VFW gives American, British poppies in remembrance

American and British poppies were offered together in the run up to veteran’s Day.

American and British poppies were offered together in the lead up to Veteran’s Day at U.S. Army Garrison Stuttgart, Nov 7-8, 2015.

By Lt Col Fiona Galbraith
J5 Strategy, Plans and Programs Directorate, Headquarters United States Africa Command

The Veterans of Foreign Wars gave out Buddy Poppies to passers-by at key locations around the U.S. Army Garrison Stuttgart, Nov. 7-8, 2015. This year, the VFW was also joined by a member of the British Army, offering the Royal British Legion poppy as well.

The tradition of using the poppy as a symbol of remembrance started in the United Kingdom, Canada and the United States shortly after the First World War, and has continued ever since.

Lt Col Galbraith, a British Army officer serving as an exchange officer with United States Africa Command in Stuttgart said, “Our soldiers, sailors and airmen have been fighting shoulder-to-shoulder for over a century and sadly many have also died together. It is therefore the duty of the younger generations to keep their memory alive and to strive together to avoid falling into a state of global war ever again.”

“It was such a pleasure to spend time with US veterans aged up to seventy as well as with young volunteers from the JROTC. We learned a lot from talking to each other,” Galbraith added.

Why is the poppy a symbol of remembrance?

When the guns fell silent across Europe at the eleventh hour on the eleventh day of the eleventh month in 1918, flowers started to grow on the muddy, torn up battlefields. The most prominent was the poppy; within days, the new silence of peace was clothed in a sea of red poppies.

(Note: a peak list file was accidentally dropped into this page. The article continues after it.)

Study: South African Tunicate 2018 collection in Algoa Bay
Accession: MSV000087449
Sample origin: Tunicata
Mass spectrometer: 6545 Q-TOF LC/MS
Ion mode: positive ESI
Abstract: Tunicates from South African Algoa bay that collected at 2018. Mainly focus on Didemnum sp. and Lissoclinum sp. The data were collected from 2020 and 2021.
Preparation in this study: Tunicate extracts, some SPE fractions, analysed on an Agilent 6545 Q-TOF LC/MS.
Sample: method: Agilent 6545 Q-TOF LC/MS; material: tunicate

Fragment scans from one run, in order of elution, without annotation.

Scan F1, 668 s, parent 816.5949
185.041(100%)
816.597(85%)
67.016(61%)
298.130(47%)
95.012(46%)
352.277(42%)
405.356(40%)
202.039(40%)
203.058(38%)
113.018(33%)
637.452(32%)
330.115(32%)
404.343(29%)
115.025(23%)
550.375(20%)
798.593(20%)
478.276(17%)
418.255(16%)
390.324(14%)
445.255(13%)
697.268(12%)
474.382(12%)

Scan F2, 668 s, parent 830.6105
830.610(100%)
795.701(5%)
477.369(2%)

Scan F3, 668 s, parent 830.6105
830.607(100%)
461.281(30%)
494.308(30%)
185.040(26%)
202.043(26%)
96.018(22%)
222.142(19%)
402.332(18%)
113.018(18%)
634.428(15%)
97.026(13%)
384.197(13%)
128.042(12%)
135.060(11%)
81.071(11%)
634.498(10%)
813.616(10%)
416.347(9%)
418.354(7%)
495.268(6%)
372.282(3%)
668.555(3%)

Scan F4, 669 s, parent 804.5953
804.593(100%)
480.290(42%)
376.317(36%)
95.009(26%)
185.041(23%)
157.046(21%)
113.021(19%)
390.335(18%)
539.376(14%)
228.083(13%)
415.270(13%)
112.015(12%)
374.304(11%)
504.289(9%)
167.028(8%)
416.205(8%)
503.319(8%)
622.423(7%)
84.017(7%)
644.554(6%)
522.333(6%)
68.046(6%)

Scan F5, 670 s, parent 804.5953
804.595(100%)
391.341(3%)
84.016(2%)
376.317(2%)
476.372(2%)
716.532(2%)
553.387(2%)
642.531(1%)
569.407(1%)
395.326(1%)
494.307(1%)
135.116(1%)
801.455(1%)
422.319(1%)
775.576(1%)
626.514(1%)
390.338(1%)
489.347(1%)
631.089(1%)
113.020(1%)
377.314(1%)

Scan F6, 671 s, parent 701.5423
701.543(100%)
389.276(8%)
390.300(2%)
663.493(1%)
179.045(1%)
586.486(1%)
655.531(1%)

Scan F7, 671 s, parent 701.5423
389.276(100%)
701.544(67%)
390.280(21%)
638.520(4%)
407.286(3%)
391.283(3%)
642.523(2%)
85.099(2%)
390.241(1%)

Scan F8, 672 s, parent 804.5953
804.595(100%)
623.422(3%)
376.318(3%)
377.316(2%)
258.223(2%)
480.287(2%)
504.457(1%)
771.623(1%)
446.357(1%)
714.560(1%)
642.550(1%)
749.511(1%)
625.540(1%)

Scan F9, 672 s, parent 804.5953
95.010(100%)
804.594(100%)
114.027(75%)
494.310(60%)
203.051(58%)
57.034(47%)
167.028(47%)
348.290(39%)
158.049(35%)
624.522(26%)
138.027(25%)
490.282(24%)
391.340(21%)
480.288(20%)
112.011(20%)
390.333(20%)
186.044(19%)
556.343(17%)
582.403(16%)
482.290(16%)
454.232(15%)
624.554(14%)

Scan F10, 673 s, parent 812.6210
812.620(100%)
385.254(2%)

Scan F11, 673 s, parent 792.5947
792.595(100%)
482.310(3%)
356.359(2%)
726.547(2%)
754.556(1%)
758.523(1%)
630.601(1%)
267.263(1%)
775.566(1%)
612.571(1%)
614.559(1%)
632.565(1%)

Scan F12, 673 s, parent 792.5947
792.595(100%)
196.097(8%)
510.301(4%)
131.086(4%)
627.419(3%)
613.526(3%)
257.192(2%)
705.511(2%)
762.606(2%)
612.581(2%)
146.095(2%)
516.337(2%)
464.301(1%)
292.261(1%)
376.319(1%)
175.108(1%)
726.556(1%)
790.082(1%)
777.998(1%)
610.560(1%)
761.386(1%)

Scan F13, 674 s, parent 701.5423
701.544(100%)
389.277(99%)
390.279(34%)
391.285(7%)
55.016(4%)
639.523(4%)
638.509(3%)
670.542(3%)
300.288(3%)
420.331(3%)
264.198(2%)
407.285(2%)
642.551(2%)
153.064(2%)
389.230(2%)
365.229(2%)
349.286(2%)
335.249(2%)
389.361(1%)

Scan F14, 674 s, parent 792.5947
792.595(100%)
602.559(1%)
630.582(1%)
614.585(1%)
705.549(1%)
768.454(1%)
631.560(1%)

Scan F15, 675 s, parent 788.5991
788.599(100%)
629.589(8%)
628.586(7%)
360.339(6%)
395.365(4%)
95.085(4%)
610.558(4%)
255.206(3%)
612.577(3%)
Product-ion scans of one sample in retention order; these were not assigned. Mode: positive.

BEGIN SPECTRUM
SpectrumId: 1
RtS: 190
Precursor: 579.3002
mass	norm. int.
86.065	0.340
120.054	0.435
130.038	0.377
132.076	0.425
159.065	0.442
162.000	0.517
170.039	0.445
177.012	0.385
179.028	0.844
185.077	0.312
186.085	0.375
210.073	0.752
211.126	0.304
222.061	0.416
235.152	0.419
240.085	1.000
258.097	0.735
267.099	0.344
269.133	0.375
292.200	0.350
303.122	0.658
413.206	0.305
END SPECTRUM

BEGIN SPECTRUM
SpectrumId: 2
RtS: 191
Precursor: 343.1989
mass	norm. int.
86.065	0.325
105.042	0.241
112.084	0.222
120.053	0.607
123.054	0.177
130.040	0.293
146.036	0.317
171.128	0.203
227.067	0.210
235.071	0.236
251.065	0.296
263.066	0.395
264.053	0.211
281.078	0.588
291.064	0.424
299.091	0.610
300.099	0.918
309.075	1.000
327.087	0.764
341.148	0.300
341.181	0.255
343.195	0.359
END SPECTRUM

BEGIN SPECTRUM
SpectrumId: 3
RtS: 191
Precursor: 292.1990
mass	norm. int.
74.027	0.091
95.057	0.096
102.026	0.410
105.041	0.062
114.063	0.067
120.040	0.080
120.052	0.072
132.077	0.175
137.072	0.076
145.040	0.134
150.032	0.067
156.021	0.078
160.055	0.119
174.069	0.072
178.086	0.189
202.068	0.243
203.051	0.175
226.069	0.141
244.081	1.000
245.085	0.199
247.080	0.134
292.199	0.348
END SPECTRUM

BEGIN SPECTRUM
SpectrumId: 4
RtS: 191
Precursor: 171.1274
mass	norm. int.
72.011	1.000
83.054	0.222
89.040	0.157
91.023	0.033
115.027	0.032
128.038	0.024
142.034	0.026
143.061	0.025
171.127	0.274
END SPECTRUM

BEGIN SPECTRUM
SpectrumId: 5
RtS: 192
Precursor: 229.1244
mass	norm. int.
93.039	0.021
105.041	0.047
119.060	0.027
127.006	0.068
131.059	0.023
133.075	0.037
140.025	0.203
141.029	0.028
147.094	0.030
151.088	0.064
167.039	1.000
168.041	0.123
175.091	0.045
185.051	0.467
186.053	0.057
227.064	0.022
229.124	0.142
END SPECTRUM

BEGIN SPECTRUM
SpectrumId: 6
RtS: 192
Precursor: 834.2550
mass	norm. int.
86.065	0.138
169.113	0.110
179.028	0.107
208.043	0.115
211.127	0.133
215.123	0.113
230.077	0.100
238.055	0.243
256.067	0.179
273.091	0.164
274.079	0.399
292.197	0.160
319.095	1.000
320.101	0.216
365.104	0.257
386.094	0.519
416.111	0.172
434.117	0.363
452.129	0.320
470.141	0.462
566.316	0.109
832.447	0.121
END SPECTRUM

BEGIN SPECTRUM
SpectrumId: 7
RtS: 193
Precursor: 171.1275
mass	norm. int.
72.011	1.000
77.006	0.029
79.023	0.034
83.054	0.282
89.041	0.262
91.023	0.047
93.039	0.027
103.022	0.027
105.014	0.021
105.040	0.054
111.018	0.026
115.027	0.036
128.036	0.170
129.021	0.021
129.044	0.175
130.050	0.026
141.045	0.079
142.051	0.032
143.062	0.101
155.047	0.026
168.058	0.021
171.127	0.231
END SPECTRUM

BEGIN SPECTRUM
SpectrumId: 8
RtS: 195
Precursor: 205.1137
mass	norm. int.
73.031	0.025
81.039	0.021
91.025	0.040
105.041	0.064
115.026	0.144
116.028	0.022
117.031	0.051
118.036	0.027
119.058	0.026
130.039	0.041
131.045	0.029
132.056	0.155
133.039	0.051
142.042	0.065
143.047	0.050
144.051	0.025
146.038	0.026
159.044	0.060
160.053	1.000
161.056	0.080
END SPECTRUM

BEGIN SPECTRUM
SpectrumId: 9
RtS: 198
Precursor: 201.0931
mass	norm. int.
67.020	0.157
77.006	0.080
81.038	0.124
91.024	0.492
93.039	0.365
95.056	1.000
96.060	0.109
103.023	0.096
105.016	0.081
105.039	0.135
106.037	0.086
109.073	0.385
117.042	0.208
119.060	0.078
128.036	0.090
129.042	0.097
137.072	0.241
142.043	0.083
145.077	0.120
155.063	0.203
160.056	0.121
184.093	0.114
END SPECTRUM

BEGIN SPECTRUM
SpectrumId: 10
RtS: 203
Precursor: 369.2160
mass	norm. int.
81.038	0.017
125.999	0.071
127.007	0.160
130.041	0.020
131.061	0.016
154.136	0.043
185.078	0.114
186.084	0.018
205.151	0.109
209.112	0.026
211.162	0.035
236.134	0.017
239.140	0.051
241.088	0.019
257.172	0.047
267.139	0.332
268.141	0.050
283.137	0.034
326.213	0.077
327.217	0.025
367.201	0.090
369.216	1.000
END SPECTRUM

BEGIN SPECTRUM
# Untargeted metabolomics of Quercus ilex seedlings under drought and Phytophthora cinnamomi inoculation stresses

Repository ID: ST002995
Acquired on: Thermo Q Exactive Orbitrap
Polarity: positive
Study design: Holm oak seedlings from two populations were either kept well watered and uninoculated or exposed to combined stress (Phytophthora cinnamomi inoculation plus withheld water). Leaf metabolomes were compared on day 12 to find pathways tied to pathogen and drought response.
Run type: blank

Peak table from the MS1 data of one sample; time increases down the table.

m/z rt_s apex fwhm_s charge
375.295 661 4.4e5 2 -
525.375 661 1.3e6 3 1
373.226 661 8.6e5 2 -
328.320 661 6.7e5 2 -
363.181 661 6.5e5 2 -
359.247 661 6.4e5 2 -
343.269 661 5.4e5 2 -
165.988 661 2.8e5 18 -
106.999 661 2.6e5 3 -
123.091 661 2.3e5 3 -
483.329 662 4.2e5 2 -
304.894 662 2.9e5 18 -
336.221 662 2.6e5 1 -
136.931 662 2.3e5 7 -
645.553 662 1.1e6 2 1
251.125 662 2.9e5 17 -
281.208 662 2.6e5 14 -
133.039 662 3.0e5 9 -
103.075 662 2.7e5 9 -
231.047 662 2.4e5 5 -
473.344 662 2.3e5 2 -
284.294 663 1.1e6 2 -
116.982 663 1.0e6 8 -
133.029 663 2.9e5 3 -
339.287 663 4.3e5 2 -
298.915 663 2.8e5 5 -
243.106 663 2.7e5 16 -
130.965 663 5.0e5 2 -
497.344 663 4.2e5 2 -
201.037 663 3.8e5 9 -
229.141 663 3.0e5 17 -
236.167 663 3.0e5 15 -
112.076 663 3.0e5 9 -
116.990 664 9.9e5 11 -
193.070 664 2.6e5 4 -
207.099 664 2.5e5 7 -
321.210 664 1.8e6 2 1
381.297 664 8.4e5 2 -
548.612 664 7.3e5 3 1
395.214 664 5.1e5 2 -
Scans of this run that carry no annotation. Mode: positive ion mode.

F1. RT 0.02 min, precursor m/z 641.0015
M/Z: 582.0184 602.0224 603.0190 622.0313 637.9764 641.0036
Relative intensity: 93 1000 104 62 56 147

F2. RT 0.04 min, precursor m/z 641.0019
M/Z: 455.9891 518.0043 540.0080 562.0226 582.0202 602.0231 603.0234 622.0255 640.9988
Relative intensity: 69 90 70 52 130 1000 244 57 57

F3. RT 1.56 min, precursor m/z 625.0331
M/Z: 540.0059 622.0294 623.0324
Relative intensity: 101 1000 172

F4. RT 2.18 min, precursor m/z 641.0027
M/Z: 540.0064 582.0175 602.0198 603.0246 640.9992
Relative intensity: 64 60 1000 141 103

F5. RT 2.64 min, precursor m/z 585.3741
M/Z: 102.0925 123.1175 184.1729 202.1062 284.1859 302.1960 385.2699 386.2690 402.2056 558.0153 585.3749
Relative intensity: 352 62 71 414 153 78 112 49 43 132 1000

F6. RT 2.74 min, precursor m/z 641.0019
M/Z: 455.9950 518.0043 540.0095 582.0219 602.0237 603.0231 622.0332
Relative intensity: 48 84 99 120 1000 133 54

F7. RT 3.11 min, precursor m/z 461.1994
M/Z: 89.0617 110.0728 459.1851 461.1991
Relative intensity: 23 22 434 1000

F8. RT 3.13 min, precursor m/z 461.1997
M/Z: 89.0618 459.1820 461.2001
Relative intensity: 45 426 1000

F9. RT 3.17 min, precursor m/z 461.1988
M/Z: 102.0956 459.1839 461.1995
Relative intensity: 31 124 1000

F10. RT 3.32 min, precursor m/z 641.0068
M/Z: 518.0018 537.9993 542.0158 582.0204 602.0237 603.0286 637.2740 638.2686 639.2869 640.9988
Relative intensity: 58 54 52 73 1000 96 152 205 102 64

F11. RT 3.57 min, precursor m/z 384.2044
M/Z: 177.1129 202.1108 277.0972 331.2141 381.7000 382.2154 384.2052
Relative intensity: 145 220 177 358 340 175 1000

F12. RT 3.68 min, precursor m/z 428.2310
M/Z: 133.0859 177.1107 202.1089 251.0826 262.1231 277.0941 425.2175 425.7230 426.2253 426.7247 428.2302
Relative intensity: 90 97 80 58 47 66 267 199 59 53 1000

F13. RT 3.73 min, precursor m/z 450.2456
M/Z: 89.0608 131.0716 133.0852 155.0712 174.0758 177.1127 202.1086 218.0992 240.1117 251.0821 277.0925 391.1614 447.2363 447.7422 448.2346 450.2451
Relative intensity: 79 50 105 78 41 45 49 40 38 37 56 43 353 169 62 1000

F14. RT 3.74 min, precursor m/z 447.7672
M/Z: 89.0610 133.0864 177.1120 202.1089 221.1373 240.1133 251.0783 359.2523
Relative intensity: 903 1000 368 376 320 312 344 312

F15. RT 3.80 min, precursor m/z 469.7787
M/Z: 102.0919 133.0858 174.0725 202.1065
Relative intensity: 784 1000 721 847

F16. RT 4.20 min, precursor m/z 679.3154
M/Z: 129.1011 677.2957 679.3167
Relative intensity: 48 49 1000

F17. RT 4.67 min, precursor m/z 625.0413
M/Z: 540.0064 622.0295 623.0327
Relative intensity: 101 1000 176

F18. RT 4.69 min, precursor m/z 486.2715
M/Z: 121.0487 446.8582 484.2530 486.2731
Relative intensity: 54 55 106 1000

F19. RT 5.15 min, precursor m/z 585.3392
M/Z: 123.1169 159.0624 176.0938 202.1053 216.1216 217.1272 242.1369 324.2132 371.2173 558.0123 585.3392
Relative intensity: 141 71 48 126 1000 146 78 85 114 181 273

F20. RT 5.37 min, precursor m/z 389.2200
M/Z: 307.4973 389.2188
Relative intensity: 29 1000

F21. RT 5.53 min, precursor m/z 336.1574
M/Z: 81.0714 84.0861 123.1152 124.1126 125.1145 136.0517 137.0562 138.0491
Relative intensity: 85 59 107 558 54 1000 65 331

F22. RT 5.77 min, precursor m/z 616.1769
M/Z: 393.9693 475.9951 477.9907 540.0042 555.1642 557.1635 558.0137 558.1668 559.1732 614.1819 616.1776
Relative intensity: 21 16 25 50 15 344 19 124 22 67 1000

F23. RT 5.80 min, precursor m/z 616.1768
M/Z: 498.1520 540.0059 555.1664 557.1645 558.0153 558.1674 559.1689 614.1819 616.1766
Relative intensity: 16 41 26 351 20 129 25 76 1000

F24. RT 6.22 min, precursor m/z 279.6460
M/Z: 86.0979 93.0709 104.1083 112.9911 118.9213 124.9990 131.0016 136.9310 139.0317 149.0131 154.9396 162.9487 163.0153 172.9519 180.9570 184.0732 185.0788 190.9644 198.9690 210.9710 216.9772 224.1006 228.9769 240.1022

A Canadian doctor, Lt Col John McCrae, inspired by the sight of poppies whilst tending the wounded in Flanders Belgium earlier in the war, had written the immortal poem, “In Flanders Field”. This beautiful verse captures the sacrifice made by the millions of young men who died and, in the final verse, makes it plain that the duty to defend our common values is shared down the generations.

In Flanders fields the poppies blow

Between the crosses, row on row,

That mark our place; and in the sky

The larks, still bravely singing, fly

Scarce heard amid the guns below.

We are the Dead. Short days ago

We lived, felt dawn, saw sunset glow,

Loved and were loved, and now we lie

In Flanders fields.

Take up our quarrel with the foe:

To you from failing hands we throw

The torch; be yours to hold it high.

If ye break faith with us who die

We shall not sleep, though poppies grow

In Flanders fields.

Navy veteran, and Senior Vice Commander of  VFW Post 10810 Stuttgart, Joe Holder  said, “Next year we’ll tell everyone in advance that this is a shared effort between the US and Britain.”

The “Kohima Epitaph,” originally composed to remember fallen soldiers in Burma, is today used in acts of Remembrance around the world: “When you go home, tell them of us and say, that for your tomorrow, we gave our today.”

On Nov. 11, Veteran’s Day (US) and Remembrance Day (UK), we remember the sacrifices of those who fought but did not return and then focus on the veterans who did come back, especially those who have found life difficult on their return. British and U.S. personnel alike, serving together here in Stuttgart are proud to continue this long tradition.